Sudden feline death can occur in cats for a number of reasons, including cardiomyopathy. Find out more about what sudden feline death is.
Unfortunately sudden death can occur in cats for a number of reasons, and the most common is cardiomyopathy (or heart disease). As a feline vet I am constantly telling my owners how cats are 'masters of disguise' and rarely show any signs of disease until, often, it is too late.
Heart disease is particularly difficult for an owner to detect in a cat as often the only indication is that they may sleep more - and when cats sleep for 18 hours a day, that's easy to miss! Regular visits to the vet may detect early warning signs but even vet surgeons may not always detect heart disease - heart murmurs can be intermittent and affected by other conditions such as stress or increased temperature and so may not even be associated with heart disease.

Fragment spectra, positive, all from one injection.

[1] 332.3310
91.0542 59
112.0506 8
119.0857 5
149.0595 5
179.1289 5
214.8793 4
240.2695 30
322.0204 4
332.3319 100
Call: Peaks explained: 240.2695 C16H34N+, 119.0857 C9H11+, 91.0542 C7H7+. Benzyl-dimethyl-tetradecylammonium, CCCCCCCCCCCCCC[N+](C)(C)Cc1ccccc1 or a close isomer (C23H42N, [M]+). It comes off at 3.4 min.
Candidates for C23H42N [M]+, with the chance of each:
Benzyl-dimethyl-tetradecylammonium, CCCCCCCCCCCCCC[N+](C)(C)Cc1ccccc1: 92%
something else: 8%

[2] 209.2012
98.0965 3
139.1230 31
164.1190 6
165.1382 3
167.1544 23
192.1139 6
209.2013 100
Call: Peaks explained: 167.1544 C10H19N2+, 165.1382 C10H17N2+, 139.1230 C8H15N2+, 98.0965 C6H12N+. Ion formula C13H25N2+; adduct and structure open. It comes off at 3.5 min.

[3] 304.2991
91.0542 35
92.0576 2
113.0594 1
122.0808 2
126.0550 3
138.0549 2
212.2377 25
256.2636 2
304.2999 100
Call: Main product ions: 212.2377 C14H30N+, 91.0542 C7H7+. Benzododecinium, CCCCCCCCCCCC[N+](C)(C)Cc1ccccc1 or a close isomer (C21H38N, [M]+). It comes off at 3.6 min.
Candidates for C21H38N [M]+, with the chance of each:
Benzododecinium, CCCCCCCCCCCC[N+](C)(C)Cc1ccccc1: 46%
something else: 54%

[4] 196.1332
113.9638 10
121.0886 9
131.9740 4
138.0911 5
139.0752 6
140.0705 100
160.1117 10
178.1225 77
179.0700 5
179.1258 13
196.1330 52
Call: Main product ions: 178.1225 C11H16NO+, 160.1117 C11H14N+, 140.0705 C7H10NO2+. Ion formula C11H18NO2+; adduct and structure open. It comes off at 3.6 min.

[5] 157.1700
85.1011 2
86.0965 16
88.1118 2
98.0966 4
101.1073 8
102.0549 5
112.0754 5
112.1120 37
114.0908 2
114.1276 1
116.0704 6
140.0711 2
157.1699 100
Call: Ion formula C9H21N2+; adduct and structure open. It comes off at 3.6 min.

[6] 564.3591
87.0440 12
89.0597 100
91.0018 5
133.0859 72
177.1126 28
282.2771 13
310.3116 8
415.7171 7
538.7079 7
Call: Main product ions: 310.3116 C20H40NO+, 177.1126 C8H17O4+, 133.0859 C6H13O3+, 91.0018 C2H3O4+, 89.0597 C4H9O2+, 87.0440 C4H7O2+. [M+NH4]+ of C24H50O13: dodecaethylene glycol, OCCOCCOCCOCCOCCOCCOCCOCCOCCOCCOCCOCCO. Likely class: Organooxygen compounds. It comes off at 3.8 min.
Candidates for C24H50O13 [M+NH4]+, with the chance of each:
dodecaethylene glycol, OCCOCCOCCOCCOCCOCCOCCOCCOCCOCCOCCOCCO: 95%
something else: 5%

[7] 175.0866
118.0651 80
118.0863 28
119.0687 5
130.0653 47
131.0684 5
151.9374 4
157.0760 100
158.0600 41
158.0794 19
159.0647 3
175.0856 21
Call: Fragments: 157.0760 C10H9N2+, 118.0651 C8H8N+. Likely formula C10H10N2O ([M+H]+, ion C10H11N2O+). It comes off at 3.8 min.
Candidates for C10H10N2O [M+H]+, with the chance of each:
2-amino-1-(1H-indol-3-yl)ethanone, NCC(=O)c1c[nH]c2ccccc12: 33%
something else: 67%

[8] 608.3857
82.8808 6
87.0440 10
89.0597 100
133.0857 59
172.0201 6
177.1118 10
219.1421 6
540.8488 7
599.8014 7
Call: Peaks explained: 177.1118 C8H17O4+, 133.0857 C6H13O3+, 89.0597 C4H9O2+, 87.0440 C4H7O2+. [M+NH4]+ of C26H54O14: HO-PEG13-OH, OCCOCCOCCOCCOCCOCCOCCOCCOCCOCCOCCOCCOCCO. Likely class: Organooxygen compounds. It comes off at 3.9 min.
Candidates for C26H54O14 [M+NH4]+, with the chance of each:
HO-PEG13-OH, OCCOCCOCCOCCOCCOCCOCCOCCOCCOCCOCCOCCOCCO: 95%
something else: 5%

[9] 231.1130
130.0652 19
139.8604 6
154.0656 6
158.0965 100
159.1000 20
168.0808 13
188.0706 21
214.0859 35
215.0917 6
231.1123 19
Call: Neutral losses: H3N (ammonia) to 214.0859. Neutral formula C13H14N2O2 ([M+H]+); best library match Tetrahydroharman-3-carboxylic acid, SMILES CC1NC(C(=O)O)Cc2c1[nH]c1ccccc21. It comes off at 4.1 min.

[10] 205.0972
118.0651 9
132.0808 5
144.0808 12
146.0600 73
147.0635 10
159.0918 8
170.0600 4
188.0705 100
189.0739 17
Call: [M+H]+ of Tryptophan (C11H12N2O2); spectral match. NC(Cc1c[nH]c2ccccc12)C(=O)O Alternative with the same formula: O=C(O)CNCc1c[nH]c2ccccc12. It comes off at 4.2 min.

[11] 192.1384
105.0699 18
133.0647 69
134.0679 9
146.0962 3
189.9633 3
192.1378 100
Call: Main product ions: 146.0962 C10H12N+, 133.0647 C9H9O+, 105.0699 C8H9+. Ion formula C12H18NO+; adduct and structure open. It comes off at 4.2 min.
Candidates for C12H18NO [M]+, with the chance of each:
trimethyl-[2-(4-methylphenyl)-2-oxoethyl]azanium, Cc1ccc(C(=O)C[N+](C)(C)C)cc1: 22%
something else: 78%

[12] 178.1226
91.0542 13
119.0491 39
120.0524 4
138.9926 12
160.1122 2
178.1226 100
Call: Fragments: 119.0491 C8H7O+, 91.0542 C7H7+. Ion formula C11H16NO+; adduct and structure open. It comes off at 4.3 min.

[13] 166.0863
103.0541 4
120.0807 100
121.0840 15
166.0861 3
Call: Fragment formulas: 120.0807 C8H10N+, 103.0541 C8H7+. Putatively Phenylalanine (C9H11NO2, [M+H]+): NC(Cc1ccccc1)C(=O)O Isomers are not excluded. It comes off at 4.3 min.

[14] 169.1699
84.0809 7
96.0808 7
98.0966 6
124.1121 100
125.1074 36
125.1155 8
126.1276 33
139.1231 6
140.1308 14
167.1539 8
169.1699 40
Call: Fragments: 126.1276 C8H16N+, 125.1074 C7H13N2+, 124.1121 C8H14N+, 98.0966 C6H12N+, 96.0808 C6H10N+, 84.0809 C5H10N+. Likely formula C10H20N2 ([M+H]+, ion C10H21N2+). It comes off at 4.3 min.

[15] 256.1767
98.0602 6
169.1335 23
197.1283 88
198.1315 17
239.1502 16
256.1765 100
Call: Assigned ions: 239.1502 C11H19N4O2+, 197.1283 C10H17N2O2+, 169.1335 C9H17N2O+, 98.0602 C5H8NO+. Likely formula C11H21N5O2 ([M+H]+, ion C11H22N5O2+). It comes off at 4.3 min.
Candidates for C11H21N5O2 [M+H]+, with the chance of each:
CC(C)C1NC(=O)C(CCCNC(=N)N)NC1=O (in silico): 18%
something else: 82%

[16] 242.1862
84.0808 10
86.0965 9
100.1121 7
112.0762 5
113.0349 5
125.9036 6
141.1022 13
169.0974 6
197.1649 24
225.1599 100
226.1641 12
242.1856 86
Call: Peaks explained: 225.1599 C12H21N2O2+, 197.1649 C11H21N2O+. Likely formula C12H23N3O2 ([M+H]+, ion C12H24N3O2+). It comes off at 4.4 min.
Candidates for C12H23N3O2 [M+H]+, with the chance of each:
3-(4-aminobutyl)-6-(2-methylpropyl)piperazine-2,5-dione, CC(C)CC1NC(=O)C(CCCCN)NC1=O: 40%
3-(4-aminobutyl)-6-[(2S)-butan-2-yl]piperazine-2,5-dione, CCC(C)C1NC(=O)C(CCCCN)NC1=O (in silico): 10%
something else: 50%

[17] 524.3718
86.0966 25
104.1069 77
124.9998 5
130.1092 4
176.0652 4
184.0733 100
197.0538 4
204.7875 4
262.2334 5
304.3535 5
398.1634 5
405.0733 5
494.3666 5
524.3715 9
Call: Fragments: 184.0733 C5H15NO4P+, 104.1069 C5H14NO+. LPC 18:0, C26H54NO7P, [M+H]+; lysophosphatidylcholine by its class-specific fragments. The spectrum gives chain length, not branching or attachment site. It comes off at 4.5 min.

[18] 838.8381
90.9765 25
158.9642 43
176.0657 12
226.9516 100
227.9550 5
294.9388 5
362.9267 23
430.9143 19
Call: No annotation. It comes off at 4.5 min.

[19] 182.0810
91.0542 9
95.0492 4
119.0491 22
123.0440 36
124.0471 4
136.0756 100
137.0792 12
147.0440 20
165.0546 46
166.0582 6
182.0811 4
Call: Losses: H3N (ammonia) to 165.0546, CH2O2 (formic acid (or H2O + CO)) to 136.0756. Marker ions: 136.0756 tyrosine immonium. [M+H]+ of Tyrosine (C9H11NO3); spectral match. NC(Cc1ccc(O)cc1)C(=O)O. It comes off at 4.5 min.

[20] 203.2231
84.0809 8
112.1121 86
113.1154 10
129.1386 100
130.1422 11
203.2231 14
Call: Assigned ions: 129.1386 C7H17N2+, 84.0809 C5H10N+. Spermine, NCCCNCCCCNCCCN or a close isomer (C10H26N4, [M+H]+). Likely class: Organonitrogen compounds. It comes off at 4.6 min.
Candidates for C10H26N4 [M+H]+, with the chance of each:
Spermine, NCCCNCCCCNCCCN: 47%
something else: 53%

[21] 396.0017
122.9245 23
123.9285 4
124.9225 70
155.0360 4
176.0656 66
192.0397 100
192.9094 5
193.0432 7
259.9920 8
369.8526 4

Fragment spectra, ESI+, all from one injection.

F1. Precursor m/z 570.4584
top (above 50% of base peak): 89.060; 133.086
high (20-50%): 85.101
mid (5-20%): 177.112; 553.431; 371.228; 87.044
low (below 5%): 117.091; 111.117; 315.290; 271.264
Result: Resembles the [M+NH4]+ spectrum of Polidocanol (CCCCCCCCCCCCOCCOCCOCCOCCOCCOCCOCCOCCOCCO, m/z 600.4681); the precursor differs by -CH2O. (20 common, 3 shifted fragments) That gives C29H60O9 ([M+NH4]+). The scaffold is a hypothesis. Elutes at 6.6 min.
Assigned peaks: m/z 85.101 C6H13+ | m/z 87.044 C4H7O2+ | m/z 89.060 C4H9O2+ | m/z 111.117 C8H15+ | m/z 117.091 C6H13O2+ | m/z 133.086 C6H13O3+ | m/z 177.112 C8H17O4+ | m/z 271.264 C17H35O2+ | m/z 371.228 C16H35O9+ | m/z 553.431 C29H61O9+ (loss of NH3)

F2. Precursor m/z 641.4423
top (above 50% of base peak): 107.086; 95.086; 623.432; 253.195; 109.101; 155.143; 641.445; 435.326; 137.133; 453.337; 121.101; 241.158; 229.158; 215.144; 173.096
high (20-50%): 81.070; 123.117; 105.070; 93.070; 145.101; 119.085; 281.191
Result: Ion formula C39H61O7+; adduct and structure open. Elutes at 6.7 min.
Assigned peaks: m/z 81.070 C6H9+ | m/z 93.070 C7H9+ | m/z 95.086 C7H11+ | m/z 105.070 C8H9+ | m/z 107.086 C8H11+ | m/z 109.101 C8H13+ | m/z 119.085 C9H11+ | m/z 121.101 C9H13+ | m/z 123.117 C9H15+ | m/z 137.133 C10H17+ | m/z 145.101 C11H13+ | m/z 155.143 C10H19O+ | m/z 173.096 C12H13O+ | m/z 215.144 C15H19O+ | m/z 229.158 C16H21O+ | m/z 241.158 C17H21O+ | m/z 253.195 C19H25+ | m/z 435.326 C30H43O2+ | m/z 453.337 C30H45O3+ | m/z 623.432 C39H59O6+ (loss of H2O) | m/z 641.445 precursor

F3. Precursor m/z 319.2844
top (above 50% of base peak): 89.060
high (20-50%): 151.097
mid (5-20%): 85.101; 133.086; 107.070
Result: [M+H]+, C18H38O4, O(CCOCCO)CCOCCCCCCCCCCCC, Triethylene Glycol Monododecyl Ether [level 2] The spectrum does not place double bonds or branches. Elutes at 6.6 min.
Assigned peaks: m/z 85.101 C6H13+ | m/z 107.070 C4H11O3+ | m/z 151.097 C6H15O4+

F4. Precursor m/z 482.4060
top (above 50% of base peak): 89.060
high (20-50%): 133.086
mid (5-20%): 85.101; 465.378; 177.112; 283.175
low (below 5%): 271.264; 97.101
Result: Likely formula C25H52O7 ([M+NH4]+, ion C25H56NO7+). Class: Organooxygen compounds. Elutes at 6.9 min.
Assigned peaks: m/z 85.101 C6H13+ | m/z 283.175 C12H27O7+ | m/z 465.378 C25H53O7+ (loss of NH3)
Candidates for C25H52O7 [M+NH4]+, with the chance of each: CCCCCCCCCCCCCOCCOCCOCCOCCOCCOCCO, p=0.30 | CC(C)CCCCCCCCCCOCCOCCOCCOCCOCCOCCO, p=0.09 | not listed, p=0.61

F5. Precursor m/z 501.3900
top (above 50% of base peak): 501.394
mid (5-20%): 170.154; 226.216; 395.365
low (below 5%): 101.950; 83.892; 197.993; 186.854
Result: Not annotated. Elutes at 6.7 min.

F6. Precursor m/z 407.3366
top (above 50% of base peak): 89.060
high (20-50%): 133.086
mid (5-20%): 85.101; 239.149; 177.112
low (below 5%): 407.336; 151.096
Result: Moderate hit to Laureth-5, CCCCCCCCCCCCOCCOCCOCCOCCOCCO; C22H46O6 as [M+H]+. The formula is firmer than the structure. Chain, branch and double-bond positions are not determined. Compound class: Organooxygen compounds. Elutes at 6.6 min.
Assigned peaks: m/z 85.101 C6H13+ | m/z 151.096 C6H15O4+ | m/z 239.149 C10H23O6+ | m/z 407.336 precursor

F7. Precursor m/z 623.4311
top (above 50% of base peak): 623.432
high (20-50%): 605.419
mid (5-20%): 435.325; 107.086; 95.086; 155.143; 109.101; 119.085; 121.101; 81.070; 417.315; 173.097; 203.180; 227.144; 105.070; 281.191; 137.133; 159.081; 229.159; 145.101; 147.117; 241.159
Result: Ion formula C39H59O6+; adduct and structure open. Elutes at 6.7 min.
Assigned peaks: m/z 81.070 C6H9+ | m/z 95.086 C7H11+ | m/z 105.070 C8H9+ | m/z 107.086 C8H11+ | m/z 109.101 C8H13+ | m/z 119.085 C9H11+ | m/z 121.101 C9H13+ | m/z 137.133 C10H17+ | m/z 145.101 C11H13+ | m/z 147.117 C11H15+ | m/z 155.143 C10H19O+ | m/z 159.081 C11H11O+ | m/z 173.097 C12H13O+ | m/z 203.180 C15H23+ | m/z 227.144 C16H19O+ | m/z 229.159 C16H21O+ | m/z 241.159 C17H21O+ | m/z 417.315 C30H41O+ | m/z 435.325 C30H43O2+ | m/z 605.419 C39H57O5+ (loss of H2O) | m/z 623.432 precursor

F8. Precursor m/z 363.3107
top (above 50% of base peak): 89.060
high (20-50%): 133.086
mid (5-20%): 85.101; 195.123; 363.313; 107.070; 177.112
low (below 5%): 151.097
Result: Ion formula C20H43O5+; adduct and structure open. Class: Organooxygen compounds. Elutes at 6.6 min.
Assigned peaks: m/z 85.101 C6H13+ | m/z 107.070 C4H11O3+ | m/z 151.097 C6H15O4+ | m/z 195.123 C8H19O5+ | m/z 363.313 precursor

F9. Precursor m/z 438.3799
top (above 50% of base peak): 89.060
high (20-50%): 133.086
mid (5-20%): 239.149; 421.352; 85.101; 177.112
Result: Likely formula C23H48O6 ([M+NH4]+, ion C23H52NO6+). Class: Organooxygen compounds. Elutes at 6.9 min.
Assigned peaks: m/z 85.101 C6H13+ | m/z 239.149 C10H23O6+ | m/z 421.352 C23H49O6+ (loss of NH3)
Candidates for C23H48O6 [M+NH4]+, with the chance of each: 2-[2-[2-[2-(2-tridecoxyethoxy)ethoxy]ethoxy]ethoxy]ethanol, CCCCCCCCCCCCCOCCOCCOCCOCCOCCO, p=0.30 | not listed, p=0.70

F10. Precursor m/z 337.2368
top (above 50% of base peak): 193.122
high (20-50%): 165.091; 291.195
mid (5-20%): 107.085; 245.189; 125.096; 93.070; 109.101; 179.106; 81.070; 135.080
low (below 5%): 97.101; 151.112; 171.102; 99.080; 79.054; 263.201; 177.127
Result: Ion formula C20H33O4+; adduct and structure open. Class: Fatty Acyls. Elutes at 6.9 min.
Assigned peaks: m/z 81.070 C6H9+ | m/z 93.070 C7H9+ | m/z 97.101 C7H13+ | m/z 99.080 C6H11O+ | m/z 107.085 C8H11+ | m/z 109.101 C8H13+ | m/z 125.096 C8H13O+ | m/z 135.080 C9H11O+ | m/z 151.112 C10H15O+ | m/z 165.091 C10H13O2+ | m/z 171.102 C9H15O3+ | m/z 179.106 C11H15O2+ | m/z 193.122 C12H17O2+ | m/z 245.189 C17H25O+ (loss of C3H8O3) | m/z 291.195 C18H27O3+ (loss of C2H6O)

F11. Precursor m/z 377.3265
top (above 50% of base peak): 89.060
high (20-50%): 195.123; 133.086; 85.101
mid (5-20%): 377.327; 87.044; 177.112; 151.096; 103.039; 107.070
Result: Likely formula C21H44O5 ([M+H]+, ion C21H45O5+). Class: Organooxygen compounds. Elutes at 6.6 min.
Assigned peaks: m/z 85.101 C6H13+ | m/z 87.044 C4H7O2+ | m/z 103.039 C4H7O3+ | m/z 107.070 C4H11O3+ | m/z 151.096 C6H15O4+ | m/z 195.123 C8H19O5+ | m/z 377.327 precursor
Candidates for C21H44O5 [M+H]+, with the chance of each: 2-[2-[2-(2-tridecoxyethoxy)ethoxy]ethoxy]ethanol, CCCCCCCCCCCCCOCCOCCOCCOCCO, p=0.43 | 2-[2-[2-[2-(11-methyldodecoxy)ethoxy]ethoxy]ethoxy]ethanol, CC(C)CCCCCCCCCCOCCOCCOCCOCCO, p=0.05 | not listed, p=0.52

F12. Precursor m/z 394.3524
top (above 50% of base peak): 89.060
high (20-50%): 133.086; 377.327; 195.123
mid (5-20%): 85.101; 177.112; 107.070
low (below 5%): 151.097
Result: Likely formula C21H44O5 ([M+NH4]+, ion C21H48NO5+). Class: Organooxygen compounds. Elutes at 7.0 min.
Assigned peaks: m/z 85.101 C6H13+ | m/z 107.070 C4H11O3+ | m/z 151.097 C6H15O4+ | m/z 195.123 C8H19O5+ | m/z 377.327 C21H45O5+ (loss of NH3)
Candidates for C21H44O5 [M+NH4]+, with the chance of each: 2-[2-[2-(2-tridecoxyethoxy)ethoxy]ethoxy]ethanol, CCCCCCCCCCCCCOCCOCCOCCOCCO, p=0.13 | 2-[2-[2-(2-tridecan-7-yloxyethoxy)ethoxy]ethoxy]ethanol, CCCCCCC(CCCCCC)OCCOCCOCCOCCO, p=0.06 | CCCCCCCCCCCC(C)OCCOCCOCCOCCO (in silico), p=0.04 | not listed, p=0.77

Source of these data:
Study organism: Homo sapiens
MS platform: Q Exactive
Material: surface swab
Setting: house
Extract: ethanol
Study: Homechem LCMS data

The only way of confirming cardiomyopathy is to have specialised diagnostic tests such as an ultrasound of the heart (an echocardiogram), which would confirm structural changes, and possibly an ECG if there were an arrhythmia. However, in early diagnosis of cardiomyopathy there is still debate amongst veterinary cardiologists about when and if to initiate treatment for these cats and regardless of whether they are on treatment, sadly the risk of sudden death from cardiac arrest is still high.
However, heart disease may not have been the cause of death. Poisoning and other systemic conditions (such as Feline infectious peritonitis) are other potential causes for insidious illness leading to death, and again are sometimes difficult to detect due to the secretive nature of the cat. Ultimately, as upsetting as this is for you, you have to try and take comfort from the fact that Freddie was enjoying a happy and fulfilling life and would have known little about his last few moments.
Advice given by vet Nikki Gaut.